Pope Francis, the head of the Roman Catholic Church, recently suggested he might be open to having the Church bless same-sex couples.
It’s a move that, while it would not change Church doctrine regarding marriage, could be considered a significant olive branch to some members of the LGBTQ community.
On Monday, October 2, the Vatican published a letter from the pontiff, responding to a group of cardinals from the United States, Africa, Asia, and Europe, who had submitted a list of five questions seeking clarity on certain issues ahead of a three-week-long synod, a large-scale gathering of bishops.
The upcoming synod is expected to look at a host of doctrinal issues, including the church’s positions concerning the LGBTQ community.
The conservative cardinals had sought for Francis to affirm the church’s stance on same-sex marriage. But in his response, the pope suggested that the idea of bestowing such blessings on same-sex couples could be studied — as long as any blessing wasn’t confused with an endorsement of same-sex unions.
According to USA Today, the five cardinals who sent the questions are: Cardinal Walter Brandmueller of Germany, a former Vatican historian; Raymond Burke, of the United States, who was reassigned from his post on the Vatican’s court on canon law; Juan Sandoval, the retired archbishop of Guadalajara, Mexico; Robert Sarah, of Guinea, the retired head of the Vatican’s liturgy office; and Joseph Zen, the retired archbishop of Hong Kong.
The five had initially sent the pope a letter asking for clarity, to which he responded in July. They then revised their questions, demanding a yes-or-no answer from the pope.
Despite lacking an official response from the pope, the cardinals published the revised questions on Burke’s website, in an attempt to fear-monger to conservative Catholics about a possible shift in Church doctrine.
Francis’s reply, issued hours after the publication on Burke’s website, urged the five men not to be afraid of the upcoming synod — which conservatives have lamented might lead to widespread liberal reforms within the Catholic Church.
Progressives, meanwhile, have expressed skepticism about such claims, arguing that the conservative-leaning Church hierarchy is unlikely to be swayed from already-established stances on various issues, despite Francis’s relative liberalism in contrast to his two predecessors, Pope Saint John Paul II or Pope Benedict XVI.
According to the BBC, Francis reportedly said that any request for a blessing should be treated with “pastoral charity,” adding: “We cannot be judges who only deny, reject, and exclude.”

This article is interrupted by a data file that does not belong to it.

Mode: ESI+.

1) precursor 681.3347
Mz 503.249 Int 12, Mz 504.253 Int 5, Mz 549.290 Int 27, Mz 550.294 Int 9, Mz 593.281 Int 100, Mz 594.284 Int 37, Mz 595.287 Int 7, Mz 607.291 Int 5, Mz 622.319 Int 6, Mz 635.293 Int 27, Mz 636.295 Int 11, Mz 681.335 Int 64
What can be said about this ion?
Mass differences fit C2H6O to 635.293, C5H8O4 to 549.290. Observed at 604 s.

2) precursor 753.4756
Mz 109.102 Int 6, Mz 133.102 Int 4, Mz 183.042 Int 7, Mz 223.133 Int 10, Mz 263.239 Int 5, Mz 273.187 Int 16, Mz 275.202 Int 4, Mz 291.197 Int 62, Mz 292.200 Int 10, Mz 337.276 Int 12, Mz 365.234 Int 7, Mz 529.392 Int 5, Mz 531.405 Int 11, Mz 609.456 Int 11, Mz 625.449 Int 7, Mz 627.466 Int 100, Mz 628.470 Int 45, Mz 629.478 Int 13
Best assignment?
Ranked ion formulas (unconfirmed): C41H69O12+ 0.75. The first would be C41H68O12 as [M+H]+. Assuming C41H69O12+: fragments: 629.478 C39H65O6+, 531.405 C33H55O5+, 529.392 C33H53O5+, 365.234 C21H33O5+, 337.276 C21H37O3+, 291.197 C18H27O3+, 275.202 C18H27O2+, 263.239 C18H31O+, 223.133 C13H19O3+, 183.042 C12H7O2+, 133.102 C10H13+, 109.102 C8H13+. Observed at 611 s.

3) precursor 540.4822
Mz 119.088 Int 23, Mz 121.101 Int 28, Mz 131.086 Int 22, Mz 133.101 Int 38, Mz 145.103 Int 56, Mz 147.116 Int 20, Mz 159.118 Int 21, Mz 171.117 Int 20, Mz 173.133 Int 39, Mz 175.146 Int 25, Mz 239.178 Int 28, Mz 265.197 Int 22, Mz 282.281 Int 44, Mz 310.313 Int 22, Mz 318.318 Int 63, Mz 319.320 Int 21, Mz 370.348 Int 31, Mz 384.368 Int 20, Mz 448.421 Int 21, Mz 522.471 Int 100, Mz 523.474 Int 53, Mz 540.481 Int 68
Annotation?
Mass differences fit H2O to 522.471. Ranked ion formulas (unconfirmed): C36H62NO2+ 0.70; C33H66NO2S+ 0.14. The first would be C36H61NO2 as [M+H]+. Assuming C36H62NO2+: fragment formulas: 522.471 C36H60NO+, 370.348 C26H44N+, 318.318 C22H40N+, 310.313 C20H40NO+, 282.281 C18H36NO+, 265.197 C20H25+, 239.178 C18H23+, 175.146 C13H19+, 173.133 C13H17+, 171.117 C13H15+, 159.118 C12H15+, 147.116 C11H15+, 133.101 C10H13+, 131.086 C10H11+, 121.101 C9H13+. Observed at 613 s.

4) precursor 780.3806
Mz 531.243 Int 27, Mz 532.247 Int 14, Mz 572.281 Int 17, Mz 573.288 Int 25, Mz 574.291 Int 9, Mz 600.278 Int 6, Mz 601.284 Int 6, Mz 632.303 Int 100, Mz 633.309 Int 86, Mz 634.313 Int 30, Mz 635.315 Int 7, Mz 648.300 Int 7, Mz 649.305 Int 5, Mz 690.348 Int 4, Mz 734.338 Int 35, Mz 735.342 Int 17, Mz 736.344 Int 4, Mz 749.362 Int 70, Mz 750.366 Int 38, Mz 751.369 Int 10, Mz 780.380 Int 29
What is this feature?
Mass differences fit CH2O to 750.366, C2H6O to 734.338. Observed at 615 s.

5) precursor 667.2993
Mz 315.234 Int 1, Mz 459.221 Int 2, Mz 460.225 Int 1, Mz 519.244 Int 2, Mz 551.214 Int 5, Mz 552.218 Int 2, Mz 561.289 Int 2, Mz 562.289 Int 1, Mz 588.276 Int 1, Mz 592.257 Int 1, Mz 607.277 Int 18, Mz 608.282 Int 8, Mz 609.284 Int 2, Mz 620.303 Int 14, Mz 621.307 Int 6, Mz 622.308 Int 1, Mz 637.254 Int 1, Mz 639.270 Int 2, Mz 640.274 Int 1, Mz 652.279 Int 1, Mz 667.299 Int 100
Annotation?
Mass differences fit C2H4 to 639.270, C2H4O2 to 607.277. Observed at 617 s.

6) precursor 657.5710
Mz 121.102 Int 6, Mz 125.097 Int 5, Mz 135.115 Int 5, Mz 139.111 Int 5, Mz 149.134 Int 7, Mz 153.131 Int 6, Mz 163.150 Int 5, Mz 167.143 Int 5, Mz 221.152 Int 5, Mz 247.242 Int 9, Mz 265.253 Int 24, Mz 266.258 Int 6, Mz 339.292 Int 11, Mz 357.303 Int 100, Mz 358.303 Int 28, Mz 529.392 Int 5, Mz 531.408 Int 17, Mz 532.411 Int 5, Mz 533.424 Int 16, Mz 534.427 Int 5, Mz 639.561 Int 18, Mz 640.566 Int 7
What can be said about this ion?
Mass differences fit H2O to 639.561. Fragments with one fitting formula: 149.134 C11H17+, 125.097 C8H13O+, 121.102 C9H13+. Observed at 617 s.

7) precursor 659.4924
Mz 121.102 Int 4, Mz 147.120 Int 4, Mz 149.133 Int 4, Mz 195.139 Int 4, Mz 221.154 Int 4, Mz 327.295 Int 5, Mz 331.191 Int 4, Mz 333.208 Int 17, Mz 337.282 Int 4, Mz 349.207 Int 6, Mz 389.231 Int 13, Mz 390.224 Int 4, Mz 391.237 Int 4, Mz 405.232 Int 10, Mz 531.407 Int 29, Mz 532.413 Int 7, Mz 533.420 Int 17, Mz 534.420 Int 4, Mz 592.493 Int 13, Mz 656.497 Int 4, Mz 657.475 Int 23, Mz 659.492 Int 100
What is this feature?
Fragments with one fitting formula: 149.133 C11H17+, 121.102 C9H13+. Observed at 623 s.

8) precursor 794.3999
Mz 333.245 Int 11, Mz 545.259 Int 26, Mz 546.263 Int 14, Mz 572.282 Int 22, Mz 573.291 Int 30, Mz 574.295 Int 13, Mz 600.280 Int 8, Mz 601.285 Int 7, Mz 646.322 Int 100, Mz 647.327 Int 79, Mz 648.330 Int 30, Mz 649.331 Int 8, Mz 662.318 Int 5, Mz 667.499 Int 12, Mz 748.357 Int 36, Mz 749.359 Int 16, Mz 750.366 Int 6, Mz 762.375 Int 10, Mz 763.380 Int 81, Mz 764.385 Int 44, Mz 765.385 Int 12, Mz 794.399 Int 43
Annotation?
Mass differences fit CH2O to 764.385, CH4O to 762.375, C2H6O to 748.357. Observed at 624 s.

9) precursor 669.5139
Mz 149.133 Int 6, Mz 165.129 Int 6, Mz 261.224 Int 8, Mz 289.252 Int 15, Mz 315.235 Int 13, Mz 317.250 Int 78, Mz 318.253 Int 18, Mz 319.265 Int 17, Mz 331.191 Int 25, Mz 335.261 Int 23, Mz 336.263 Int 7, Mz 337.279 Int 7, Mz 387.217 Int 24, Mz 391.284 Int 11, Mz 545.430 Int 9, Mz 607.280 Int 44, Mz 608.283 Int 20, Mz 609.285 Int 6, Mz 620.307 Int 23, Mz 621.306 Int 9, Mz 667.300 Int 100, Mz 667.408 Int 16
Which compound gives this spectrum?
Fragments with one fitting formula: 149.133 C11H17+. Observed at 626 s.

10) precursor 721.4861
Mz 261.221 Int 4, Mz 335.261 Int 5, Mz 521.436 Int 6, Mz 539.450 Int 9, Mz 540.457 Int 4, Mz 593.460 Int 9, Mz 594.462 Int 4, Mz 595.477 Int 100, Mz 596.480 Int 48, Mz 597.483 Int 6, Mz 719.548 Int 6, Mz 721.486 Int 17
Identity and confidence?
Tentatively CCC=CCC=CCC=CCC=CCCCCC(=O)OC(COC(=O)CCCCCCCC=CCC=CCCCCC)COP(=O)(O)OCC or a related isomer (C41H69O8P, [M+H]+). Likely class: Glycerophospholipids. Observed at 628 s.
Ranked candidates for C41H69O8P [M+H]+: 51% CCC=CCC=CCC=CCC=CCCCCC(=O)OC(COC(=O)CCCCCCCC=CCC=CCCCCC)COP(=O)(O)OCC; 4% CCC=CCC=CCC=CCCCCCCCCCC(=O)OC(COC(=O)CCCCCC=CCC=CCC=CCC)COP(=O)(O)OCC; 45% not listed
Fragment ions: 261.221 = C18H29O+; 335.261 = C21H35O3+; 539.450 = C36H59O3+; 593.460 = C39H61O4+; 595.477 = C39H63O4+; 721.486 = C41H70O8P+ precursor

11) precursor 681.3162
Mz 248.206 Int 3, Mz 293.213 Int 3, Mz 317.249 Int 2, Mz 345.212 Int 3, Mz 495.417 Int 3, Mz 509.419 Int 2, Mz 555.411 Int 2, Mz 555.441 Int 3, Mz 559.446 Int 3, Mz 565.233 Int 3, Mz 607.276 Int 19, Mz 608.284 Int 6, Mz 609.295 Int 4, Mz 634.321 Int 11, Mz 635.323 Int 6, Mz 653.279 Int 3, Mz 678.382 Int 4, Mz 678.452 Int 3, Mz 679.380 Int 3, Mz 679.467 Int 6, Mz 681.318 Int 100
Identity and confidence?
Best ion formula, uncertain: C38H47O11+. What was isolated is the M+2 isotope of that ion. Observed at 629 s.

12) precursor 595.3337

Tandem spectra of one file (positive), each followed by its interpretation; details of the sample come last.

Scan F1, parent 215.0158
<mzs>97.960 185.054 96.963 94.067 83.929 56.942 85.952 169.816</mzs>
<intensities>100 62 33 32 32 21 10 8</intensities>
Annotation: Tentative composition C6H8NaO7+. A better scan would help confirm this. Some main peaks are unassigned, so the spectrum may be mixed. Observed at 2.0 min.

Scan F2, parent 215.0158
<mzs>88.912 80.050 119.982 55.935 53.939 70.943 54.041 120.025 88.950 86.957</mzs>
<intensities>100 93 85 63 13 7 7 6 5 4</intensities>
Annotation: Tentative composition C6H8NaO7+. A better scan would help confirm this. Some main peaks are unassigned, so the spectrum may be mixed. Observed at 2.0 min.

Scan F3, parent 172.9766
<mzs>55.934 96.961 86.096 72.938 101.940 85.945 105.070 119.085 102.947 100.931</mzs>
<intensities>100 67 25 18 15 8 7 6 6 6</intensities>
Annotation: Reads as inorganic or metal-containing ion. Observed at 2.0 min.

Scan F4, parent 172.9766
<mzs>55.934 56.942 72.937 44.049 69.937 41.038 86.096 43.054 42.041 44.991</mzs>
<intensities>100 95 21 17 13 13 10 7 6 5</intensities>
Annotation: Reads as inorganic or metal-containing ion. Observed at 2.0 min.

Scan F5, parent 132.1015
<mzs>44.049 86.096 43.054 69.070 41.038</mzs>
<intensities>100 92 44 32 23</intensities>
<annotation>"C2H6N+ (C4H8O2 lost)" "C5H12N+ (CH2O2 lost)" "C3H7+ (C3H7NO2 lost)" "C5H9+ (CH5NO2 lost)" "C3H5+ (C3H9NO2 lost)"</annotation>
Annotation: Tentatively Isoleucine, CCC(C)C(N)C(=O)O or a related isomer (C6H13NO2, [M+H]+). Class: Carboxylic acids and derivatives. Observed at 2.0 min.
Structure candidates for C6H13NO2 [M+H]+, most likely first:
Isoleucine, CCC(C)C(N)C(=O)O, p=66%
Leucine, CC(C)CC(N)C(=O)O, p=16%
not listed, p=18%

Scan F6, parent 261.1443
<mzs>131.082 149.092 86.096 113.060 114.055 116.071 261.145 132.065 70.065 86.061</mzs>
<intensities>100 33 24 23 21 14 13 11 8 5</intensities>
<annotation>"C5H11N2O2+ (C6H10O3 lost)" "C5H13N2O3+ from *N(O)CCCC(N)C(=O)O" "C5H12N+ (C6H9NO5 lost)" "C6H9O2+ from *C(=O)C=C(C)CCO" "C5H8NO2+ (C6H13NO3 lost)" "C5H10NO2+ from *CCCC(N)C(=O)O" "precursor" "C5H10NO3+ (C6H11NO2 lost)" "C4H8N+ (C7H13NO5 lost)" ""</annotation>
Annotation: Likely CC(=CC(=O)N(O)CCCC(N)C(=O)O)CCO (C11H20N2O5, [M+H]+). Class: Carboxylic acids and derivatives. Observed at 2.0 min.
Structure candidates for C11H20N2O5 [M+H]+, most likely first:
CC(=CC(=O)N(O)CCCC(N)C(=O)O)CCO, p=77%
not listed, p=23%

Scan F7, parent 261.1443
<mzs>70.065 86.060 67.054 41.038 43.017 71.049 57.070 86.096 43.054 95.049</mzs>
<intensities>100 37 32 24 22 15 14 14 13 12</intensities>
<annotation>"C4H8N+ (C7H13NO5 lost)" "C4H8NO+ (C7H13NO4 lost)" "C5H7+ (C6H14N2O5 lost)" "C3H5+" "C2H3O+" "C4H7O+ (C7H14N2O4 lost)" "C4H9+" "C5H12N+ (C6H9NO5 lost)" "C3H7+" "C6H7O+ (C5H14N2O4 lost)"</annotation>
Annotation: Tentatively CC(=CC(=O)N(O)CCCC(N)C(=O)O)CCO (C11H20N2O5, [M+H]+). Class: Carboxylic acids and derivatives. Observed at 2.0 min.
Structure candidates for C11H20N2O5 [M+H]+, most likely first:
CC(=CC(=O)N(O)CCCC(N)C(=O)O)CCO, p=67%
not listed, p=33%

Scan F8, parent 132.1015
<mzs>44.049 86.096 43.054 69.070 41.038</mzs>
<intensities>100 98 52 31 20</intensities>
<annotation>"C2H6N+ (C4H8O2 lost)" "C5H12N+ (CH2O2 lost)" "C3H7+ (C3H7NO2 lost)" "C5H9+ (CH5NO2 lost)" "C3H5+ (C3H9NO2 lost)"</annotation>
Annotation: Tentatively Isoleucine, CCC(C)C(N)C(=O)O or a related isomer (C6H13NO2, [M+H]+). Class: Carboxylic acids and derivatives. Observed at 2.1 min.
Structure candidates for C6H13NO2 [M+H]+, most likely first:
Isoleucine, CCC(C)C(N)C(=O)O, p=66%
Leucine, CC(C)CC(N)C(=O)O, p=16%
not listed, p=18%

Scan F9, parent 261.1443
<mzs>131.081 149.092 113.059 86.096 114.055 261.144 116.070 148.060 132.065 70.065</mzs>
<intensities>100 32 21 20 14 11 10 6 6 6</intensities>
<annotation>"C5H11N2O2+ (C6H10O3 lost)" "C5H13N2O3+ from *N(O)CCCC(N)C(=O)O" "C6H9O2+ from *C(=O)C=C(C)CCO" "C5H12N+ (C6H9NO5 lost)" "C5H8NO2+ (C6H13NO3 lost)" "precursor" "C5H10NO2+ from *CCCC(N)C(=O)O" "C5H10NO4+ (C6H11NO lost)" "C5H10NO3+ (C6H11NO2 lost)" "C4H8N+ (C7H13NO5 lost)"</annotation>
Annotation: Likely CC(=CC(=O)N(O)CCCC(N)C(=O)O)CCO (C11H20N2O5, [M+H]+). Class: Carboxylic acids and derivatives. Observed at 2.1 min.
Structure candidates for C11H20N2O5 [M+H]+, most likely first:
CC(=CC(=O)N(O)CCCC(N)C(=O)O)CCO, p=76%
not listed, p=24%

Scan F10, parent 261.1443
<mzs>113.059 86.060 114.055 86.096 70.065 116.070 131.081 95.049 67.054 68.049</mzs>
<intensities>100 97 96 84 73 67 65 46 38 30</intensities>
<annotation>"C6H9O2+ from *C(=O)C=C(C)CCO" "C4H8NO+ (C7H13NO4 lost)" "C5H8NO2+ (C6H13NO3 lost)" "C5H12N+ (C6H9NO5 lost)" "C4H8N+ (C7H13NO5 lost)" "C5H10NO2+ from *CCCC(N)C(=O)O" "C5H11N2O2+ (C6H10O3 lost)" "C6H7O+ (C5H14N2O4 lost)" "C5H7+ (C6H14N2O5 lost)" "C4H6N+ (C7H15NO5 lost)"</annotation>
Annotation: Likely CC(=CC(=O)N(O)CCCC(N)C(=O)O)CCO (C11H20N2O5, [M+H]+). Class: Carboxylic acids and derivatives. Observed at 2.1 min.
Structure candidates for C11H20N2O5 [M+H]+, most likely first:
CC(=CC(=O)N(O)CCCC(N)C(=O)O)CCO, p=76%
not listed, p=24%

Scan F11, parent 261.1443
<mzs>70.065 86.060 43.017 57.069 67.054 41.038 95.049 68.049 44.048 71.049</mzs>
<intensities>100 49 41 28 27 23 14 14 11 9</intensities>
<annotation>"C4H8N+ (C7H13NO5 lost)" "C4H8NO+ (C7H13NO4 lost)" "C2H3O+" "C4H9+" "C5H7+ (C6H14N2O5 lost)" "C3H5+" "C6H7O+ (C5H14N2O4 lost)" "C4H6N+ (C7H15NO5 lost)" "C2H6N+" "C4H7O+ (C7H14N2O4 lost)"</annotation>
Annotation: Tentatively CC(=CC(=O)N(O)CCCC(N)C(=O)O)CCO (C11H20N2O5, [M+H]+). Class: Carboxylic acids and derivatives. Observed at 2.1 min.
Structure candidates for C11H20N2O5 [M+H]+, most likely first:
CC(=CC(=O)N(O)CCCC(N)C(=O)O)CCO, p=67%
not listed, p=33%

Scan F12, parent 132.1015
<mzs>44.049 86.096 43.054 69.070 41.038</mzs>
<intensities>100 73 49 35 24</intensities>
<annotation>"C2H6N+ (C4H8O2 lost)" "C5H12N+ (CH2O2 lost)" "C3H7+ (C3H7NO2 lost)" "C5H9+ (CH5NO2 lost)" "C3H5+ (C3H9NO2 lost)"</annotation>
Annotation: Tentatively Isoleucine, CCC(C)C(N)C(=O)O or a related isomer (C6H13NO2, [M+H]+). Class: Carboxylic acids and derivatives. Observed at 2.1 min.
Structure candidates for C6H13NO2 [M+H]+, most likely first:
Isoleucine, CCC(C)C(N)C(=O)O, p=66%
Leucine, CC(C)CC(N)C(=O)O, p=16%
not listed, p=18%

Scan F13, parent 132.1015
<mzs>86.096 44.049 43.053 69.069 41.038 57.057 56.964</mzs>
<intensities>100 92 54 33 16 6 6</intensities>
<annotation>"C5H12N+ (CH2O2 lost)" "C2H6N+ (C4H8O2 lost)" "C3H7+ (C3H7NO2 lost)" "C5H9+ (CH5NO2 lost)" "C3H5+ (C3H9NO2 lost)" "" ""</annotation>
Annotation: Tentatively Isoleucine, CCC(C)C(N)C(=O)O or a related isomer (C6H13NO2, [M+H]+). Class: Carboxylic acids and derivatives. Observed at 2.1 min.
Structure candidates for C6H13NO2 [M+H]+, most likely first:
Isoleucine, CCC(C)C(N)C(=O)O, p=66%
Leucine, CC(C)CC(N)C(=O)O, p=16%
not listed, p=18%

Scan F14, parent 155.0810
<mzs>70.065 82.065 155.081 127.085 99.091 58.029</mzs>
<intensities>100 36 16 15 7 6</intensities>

“For this reason, pastoral prudence must adequately discern whether there are forms of benediction, requested by one or more persons, that do not transmit a mistaken conception of marriage,” Francis wrote. “Because when a benediction is requested, it is expressing a request for help from God, a plea to be able to live better, a trust in a father who can help us to live better.”
He added, however, that the Church still considers same-sex relationships “objectively sinful” and would not recognize same-sex relationships as valid. This aligns with the pope’s previous statements asserting that, while homosexuality should not be criminalized, it remains a sin in the eyes of the Church.
While appearing to suggest that requests for blessings should be considered on a case-by-case basis, he warned that “decisions that may be part of pastoral prudence in certain circumstances should not necessarily become a norm.”
Despite not budging on any doctrinal issues, Francis’s reply continues a pattern of seeking to be more charitable to LGBTQ Catholics and other groups of “sinners” who have fallen short of Church ideals, whom conservatives within the clergy would typically seek to excommunicate from the church entirely or distance themselves from spiritually.
Some LGBTQ rights groups applauded the pope’s openness to discussing the issue as a significant move.
“The allowance for pastoral ministers to bless same-gender couples implies that the church does indeed recognize that holy love can exist between same-gender couples, and the love of these couples mirrors the love of God,” Francis DeBernardo, executive director of New Ways Ministry, a Catholic LGBTQ advocacy group, said in a statement. “Those recognitions, while not completely what LGBTQ+ Catholics would want, are an enormous advance towards fuller and more comprehensive equality.”
“While we continue to believe that legal and sacramental marriage equality is the goal, Pope Francis’s statement that there may be ways for the church to bless same-sex couples is an unexpected and welcome sign of openness,” Marianne Duddy-Burke, the executive director of DignityUSA, said in a statement. “The sacredness and grace in the relationships between people of the same sex, or where one or more partner is transgender, deserve affirmation and support. Hearing the Pope acknowledge this will give hope to many Queer people, as well as to their families and friends who are Catholic.”
Duddy-Burke noted that Pope Francis has not penalized priests and bishops in Germany or Belgium who have offered blessings to same-sex couples and has not prevented national bishops’ conferences from discussing the issue, which she said are “signs that our church’s leaders are beginning to engage with these fundamental questions around sexual orientation, gender, and relationships in new ways.”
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